A plurality of movable ink scraping blades 24 are positioned side by side in parallel relationship with the centerline of both rollers 20 and 22 and tangent, at least, to the transfer roller 20, preferably on the bottom surface. The blades 24 have a sharp edge that is in contact with the roller 20 and are of uniform width that allow a continuous surface to engage the entire length of the roller 20. These blades 24 further contain structure allowing them to slide independently in and out of contact with the roller 20. This configuration is shown in FIG. 1, however, may be varied in shape and structure and still fall within the scope of this invention. The scraping action of the blades 24, as they frictionally engage the surface of the roller 20, remove the ink evenly and uniformly along the entire width and as the blades are formed so that they touch each other on each side they create, in essence, a single scraping surface when they are uniformly engaged.
When ink is to be removed from the ink roller 22, all of the blades 24 simultaneously engage and the ink is removed on the bottom surface of the blade as the top portion is pressing against the solid roller 20. Color density of ink on paper is governed by the thickness of the coating. The thicker the ink, the darker the color, as the ink is almost transparent on the paper, or at least, translucent in the colored form. In printing colors, the uniformity of thickness becomes an important aspect and as the thickness is normally governed by the adjustment of the ink reservoir with its plurality of threaded screws along a vee-shaped storage reserve. Adjustment is not always easy as sometimes certain portions of the roller 22 attract more ink than others and once the ink is on it is removed only by use. For this reason, the invention provides the blades 24 with the individual adjusting feature that allows one or more blades to contact the surface in response to the ink build-up in a given area. The movement is in either a fully engaged or disengaged position, however, with sufficient quantity of blades 24, the particular section is easily controlled.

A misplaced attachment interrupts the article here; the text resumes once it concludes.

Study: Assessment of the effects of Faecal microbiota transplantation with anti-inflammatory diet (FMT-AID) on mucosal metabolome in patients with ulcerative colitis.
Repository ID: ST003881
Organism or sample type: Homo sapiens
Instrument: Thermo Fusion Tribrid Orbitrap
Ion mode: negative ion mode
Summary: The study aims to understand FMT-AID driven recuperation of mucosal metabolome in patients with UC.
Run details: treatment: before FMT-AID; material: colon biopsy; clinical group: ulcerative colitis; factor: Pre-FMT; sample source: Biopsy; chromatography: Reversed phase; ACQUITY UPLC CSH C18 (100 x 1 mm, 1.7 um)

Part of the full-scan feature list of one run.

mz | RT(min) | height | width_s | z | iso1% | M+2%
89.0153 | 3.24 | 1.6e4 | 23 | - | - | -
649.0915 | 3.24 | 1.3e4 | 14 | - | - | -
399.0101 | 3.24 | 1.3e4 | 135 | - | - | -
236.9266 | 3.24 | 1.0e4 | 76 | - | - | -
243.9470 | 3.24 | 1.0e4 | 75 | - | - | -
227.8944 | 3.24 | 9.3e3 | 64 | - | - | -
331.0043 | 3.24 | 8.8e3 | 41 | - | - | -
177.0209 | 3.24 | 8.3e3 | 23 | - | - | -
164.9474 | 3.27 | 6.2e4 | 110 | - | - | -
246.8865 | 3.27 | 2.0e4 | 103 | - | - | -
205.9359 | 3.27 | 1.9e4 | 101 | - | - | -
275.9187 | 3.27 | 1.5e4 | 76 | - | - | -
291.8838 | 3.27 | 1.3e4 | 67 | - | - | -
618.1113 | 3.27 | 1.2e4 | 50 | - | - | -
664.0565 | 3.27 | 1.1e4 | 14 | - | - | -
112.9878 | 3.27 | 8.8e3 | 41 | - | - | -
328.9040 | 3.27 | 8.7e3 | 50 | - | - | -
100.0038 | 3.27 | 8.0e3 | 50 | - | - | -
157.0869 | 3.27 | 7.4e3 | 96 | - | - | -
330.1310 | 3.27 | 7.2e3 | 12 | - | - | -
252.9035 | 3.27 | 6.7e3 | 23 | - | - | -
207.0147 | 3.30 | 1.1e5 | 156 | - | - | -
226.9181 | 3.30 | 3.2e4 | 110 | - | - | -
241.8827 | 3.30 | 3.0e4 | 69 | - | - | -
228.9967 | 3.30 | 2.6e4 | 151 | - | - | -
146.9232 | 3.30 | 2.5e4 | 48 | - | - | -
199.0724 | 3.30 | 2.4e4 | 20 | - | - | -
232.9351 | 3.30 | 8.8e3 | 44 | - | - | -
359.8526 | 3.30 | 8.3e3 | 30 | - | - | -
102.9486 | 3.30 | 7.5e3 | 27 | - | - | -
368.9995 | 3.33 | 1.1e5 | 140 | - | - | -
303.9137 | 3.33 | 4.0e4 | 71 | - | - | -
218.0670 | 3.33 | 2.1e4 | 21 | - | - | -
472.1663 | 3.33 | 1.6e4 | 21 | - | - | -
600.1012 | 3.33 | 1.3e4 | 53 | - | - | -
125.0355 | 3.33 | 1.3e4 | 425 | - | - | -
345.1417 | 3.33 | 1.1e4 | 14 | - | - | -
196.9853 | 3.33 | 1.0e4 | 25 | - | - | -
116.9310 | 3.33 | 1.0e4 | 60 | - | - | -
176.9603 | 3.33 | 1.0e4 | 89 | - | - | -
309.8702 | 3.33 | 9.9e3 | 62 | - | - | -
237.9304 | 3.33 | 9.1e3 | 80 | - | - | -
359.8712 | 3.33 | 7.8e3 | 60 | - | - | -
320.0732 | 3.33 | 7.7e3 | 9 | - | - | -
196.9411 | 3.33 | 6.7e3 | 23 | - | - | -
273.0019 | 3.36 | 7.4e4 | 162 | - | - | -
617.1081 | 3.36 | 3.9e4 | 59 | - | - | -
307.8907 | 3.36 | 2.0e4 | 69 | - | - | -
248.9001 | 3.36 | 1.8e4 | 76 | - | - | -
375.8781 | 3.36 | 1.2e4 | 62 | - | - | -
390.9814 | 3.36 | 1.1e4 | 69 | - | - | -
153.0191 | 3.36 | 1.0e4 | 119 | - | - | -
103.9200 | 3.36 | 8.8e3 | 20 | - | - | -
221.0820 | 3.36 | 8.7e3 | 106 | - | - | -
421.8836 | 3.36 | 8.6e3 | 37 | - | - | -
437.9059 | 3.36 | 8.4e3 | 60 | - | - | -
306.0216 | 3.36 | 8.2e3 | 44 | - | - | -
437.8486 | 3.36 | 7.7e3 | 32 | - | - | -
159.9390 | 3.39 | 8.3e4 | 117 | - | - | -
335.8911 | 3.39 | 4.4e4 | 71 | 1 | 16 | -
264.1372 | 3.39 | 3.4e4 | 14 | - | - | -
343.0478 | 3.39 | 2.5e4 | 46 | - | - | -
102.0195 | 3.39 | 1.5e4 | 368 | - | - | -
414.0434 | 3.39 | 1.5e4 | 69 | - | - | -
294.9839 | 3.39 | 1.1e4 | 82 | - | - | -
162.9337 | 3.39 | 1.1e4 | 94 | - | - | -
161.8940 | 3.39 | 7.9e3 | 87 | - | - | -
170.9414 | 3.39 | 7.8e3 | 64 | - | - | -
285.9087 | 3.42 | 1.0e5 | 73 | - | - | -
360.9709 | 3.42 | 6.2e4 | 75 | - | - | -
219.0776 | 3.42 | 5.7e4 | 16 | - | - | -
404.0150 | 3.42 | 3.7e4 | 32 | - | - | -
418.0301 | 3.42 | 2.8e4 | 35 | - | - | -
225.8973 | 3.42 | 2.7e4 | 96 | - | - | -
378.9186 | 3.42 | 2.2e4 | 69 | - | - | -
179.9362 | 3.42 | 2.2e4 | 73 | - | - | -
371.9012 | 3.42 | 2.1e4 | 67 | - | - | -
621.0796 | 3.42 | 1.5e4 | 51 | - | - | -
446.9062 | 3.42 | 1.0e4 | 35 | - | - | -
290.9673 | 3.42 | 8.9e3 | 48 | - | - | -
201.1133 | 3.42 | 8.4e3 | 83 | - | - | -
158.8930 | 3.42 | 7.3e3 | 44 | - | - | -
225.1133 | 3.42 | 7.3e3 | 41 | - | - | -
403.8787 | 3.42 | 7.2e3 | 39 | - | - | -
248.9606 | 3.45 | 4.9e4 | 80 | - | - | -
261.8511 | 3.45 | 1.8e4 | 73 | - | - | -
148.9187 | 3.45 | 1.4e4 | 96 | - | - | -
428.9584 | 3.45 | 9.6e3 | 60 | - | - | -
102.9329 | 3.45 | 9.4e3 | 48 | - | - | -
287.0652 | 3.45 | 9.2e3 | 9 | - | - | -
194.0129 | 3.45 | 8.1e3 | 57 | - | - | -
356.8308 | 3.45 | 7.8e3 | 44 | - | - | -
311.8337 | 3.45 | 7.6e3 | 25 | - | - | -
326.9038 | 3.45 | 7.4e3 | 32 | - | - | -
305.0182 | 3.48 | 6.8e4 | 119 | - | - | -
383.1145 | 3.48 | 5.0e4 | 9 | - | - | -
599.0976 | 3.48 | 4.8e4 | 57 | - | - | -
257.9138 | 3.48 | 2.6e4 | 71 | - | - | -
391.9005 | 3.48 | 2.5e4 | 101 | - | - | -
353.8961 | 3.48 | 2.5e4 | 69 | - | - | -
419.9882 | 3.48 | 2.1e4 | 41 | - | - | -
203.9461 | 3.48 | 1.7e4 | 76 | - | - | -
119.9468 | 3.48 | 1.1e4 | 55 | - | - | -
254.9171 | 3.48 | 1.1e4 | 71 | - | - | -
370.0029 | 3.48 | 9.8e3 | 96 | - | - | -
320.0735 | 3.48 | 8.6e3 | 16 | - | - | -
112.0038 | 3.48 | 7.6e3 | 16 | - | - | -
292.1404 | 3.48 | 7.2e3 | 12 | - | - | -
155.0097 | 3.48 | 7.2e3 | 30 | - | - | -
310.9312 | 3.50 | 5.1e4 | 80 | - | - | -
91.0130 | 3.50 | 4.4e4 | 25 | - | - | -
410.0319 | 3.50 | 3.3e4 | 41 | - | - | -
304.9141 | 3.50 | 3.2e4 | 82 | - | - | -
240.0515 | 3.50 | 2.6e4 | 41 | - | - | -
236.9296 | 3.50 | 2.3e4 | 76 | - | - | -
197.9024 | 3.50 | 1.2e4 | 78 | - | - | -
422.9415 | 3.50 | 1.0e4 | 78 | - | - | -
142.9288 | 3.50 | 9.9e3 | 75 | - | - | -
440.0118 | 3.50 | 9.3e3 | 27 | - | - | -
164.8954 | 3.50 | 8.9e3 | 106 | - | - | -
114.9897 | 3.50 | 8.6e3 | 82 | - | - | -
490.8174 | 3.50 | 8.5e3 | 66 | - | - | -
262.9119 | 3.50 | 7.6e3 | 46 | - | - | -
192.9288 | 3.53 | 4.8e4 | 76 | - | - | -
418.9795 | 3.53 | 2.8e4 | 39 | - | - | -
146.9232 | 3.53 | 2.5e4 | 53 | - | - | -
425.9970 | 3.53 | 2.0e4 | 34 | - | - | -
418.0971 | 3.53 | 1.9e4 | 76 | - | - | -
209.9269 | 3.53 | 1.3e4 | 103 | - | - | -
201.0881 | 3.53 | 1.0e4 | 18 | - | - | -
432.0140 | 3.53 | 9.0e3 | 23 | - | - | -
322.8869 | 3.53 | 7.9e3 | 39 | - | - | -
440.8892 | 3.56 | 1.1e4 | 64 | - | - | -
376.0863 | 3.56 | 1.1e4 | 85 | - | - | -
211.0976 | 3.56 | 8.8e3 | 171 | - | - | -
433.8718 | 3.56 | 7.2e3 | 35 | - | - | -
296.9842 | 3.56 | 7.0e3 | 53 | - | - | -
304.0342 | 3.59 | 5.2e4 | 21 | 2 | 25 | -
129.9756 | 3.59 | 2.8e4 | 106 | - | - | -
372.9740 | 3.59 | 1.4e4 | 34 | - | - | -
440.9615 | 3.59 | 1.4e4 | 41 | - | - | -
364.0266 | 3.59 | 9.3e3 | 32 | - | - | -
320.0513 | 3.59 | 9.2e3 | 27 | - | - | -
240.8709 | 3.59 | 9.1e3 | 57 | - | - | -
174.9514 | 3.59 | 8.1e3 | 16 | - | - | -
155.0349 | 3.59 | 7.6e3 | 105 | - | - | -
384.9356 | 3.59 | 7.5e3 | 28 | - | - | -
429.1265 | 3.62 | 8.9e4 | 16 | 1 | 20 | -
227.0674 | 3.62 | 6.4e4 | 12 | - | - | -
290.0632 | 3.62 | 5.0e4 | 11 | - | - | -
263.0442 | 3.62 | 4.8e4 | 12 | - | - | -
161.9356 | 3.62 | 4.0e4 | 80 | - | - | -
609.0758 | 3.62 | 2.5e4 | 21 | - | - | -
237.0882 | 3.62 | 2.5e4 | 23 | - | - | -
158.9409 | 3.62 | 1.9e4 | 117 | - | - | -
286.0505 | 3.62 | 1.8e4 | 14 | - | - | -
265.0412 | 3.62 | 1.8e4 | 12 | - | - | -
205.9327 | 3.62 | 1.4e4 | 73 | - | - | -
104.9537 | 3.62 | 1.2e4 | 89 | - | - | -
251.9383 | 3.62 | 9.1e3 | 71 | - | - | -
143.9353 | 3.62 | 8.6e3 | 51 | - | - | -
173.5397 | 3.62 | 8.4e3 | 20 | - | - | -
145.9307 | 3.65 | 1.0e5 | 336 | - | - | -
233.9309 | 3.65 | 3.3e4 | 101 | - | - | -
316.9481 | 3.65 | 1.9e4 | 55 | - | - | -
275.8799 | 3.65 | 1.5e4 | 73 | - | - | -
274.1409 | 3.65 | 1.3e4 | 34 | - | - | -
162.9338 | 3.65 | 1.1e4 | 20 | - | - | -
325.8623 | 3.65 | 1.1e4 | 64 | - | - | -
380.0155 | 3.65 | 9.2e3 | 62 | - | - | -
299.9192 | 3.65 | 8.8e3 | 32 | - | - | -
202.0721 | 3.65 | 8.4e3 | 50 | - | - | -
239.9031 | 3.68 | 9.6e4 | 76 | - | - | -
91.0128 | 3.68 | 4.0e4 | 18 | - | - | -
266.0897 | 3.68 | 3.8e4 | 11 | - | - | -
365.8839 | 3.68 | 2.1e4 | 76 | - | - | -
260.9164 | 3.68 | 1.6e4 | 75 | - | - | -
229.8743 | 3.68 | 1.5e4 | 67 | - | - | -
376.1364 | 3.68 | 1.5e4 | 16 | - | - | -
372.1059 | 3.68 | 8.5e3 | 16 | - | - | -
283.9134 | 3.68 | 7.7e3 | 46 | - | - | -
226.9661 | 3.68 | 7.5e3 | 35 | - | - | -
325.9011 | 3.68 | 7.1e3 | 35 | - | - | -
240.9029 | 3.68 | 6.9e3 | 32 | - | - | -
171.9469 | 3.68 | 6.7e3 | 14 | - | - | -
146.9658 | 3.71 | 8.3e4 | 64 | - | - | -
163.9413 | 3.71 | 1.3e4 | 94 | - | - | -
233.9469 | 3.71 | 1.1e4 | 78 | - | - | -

When the ink is scraped from the roller 20 on the bottom surface, it accumulates on the bottom of the blade 24 and an ink collector 26 is located directly beneath the blade 24, very close, but not actually touching. This relationship allows the surplus ink to be distributed to the collector roller 26. The collector roller 26 is rotated in the opposite direction, as the transfer roller 20, by means not illustrated, but included in the drive system of the press. The actual speed of this roller 26 is of little relevance, as it is independent in its operation.
As the outside of the roller 26 now contains the surplus ink it is removed by the use of a doctor blade 28 angularly positioned against the scraping blades 24 This blade 28 is shown best in FIG. 2 and is of the conventional type running the full length of the roller 26. The unwanted ink is collected on this doctor blade 28 until it builds-up sufficient thickness to move by gravity downward to the edge or may be wiped off.